No argument there. But this second amendment business. That has 'state' written all over it and I've yet to see it criticized in these pages.

  • Brian||

    That's because the 2nd amendment is a limit on the state. It doesn't limit the people.

  • JWatts||

    "This is not my point. "

    Ok, but what was your point?

    You seem to imply that slavery was based upon gun ownership, even though slavery preceded the invention of guns and slavery disappeared (for the most part) during a period in time when the ownership of firearms was rapidly increasing.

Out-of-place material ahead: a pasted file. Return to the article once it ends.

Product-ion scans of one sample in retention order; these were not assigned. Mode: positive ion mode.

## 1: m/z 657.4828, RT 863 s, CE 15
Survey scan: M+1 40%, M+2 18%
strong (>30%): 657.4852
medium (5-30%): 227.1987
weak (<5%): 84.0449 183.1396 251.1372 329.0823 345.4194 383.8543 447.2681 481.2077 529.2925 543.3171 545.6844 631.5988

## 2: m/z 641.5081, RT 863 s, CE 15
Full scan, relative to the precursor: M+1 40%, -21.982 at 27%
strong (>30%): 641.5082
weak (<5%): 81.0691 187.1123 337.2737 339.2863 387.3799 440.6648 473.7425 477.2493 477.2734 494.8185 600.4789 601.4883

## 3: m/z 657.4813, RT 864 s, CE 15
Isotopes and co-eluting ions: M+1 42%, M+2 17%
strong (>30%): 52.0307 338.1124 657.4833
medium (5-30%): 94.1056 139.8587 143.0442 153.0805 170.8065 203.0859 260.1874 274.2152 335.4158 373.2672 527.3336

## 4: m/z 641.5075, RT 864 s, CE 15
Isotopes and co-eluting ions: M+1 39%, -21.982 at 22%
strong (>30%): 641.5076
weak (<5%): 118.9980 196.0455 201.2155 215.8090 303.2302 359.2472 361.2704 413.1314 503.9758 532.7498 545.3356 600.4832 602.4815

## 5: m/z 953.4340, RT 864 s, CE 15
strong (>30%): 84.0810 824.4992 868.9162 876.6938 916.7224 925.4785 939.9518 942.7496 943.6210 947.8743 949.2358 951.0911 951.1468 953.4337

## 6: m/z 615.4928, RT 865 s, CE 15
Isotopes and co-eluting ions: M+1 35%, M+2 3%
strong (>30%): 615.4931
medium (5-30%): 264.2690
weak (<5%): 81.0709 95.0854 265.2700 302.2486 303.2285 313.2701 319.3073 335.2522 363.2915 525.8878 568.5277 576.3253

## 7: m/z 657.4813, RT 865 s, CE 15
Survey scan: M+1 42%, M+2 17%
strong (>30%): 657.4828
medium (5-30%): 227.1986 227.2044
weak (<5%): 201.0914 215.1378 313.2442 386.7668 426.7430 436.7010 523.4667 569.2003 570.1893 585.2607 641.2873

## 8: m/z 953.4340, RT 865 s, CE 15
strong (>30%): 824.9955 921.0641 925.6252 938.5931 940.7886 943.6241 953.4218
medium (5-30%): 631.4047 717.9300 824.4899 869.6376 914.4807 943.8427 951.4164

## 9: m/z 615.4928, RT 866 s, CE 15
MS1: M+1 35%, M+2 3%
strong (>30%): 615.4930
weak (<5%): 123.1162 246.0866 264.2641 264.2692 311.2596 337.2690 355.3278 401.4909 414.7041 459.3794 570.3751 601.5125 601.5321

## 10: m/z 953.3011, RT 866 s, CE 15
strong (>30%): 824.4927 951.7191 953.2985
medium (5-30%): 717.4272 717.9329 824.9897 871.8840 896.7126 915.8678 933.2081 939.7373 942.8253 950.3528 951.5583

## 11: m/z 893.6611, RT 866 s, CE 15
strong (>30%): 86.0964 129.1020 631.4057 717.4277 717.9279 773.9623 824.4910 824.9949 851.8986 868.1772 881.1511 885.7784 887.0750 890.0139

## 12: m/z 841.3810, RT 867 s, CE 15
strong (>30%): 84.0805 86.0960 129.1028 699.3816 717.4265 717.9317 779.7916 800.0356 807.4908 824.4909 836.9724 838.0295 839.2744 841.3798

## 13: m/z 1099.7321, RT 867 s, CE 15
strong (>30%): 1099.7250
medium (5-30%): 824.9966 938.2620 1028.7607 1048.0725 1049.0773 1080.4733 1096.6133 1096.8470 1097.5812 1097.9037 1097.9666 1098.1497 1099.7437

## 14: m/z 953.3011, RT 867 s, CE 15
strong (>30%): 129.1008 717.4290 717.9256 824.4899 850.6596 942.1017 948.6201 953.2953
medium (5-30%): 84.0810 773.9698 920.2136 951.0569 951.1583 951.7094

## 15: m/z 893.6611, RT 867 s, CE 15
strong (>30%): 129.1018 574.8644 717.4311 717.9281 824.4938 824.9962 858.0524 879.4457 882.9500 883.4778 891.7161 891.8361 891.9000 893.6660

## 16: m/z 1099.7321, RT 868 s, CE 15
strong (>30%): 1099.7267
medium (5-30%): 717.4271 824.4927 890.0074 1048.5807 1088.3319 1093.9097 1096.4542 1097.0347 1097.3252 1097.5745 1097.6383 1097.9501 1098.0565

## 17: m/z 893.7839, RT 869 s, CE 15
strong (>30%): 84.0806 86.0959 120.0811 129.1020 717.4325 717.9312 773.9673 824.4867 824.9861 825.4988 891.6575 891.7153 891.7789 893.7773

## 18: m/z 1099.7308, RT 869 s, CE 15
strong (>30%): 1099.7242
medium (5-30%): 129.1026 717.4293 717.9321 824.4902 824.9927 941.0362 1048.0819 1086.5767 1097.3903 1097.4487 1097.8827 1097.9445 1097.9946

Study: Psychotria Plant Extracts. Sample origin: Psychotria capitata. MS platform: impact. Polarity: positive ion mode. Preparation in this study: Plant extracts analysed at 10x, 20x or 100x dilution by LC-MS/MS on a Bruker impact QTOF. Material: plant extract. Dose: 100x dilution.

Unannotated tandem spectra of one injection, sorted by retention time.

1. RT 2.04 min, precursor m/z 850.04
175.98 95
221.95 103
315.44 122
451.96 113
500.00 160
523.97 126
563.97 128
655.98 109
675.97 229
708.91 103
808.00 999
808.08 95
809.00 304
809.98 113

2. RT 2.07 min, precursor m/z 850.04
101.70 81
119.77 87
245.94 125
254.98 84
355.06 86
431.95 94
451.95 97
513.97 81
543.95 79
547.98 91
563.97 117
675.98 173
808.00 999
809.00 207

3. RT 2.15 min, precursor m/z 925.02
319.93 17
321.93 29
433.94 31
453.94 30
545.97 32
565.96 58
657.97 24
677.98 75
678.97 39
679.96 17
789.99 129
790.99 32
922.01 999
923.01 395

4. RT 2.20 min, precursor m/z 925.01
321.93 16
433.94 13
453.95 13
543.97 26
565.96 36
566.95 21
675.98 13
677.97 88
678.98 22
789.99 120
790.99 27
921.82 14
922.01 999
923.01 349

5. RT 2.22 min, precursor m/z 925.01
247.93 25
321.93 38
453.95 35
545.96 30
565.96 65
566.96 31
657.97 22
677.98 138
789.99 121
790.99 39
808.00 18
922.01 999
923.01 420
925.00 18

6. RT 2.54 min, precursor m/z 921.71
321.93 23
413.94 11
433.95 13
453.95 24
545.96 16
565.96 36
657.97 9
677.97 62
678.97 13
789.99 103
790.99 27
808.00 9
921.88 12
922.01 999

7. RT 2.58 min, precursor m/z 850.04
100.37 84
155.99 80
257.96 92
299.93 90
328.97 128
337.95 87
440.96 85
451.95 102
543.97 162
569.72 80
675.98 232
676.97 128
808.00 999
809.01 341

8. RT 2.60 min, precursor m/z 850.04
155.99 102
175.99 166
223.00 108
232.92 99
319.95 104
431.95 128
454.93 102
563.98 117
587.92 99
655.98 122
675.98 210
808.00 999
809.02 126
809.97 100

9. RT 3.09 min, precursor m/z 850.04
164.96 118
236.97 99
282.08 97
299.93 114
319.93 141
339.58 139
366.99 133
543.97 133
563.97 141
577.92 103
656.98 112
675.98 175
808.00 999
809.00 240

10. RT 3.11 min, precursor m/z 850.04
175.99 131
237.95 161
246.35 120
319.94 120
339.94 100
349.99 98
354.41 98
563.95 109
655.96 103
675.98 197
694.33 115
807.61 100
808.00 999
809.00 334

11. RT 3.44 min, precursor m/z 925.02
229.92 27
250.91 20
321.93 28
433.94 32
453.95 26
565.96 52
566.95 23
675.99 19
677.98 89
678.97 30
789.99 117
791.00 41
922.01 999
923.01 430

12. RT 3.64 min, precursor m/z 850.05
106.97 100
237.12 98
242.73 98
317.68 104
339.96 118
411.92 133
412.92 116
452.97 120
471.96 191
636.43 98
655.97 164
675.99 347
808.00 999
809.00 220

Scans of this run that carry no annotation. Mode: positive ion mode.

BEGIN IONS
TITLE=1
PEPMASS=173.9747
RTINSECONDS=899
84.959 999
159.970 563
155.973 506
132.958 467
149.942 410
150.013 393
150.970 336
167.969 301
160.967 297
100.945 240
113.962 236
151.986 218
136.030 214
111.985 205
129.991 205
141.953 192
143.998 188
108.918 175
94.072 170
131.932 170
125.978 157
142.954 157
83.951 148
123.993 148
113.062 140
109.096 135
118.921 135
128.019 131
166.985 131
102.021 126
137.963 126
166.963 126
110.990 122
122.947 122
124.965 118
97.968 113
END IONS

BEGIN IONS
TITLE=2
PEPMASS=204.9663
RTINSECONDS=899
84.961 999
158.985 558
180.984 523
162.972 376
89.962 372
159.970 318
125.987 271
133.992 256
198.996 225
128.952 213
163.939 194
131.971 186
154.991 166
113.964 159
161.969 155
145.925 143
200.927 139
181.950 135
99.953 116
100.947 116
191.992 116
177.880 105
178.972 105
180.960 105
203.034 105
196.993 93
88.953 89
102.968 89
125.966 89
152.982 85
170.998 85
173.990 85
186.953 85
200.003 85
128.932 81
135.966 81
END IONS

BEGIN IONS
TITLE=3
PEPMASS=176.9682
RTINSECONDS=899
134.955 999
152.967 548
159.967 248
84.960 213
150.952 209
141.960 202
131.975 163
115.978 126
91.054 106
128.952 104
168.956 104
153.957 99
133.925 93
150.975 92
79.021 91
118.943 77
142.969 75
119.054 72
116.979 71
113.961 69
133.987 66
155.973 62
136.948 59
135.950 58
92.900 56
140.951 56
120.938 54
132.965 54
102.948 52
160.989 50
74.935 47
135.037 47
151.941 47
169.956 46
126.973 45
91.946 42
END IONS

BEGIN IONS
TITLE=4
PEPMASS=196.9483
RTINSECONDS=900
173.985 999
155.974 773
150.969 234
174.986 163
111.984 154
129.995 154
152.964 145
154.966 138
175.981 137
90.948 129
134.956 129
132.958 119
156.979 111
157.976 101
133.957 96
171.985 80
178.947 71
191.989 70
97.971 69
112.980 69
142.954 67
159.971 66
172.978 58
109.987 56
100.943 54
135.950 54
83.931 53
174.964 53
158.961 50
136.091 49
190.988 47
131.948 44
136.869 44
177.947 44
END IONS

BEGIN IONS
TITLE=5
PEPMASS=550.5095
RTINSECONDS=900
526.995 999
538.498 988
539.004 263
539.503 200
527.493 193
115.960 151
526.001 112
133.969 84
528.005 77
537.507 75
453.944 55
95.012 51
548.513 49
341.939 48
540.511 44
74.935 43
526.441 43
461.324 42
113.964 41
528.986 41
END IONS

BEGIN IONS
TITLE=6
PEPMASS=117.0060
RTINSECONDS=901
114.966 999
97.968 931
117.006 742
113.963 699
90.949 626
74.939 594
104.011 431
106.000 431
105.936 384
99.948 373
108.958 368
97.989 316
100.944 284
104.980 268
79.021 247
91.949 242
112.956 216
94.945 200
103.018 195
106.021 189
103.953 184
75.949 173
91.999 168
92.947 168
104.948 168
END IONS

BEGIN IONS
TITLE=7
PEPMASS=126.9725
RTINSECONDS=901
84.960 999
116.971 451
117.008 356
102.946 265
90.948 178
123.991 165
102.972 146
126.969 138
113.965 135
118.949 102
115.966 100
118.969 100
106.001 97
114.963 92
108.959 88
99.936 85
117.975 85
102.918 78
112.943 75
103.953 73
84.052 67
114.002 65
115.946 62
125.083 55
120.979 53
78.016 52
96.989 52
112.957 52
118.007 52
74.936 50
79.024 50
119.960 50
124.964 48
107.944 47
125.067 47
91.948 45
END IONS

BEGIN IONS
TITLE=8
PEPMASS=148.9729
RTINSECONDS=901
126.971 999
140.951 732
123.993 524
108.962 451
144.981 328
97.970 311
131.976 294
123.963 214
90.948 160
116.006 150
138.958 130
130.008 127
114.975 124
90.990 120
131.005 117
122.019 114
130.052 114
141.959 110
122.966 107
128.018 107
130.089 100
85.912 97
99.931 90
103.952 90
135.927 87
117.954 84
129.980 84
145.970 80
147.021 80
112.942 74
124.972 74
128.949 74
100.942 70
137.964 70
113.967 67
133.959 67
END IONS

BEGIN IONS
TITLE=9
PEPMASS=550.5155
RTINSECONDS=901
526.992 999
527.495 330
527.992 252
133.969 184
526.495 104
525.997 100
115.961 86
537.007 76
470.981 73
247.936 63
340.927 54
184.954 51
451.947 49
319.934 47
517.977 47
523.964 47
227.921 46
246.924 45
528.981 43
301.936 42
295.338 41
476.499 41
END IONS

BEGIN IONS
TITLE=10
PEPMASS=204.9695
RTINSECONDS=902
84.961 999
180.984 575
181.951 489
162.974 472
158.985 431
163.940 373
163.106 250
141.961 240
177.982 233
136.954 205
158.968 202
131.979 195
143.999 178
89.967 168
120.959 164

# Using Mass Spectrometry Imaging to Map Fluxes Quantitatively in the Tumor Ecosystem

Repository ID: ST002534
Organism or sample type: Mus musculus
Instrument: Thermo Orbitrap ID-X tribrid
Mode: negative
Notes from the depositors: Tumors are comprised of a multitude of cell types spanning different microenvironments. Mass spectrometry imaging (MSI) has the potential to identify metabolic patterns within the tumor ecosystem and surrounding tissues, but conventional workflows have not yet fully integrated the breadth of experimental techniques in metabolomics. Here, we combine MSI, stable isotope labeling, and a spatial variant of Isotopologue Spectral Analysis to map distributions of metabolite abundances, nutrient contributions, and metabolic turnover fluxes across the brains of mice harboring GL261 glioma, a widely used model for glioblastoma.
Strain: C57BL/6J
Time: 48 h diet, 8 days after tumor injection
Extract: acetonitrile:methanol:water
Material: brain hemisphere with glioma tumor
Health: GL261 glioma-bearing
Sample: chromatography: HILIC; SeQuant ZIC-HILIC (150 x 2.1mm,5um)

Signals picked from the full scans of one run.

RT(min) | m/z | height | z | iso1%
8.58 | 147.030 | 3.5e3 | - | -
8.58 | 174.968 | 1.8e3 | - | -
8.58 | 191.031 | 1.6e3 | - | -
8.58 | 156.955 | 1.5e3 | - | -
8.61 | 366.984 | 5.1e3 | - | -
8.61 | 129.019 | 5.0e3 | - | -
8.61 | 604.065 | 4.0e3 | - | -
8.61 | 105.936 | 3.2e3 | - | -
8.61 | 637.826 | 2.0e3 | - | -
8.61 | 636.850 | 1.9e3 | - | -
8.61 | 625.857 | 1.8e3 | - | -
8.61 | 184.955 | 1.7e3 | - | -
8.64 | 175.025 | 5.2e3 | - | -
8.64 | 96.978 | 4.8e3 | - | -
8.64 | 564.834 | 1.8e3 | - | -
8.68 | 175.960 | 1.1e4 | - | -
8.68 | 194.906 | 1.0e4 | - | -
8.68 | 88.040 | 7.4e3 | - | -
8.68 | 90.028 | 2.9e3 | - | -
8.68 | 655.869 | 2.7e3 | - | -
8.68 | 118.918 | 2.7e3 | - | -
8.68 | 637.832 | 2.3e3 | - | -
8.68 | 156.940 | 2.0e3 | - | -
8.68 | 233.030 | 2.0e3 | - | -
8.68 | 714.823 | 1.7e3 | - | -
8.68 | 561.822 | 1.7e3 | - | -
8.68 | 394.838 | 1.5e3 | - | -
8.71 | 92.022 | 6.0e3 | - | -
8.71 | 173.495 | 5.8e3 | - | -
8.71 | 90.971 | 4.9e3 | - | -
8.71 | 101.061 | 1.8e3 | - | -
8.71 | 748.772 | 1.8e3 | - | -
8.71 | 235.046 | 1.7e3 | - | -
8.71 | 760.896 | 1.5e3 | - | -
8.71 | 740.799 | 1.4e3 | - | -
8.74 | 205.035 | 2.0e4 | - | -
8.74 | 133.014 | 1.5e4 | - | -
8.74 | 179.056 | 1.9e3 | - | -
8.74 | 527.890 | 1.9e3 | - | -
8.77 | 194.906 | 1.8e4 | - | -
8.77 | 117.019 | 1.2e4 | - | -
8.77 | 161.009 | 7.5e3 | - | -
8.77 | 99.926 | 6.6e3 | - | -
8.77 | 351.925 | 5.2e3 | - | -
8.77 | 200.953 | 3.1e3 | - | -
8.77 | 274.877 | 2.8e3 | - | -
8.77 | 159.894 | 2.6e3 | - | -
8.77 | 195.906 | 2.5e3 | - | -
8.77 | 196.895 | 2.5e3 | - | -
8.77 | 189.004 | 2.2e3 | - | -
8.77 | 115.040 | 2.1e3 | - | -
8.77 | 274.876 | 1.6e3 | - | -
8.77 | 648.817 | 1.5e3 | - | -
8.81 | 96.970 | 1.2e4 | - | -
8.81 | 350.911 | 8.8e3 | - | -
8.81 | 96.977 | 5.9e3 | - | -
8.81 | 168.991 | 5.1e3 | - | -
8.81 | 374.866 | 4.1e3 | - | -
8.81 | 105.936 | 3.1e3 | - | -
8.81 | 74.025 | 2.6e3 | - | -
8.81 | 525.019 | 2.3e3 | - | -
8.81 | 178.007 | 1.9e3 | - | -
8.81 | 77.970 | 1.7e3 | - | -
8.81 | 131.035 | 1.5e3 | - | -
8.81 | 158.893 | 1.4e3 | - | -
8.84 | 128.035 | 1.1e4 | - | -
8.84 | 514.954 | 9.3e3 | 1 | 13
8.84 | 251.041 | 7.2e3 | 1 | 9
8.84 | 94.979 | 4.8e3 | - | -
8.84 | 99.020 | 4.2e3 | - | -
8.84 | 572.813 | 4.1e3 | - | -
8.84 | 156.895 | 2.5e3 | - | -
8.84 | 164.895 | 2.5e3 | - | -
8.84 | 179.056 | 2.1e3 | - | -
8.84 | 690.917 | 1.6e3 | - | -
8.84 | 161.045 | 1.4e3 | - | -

Do you realize that gun ownership was far rarer in 1800 (even in the slave states) than it was in the year 1900?

  • mtrueman||

    "Ok, but what was your point?"

    I didn't think it was all that difficult. Earlier, one of the morons posting here wrote the following:

    "America's rate of violence is the price to pay for us not having been serfs, it sounds like a good trade to me."

    Millions of Americans were not serfs, but actual slaves, a fact that nobody but yours truly seems to be aware of. The constitution and the second amendment did nothing to put firearms into the hands of those Americans who needed them the most. You do realize that however rare gun ownership was in the slave states, gun ownership among those Americans who were slaves was even smaller. Think about it for a moment, you want to enslave millions? It makes things much easier if they are unarmed and you can point even a few firearms in their direction.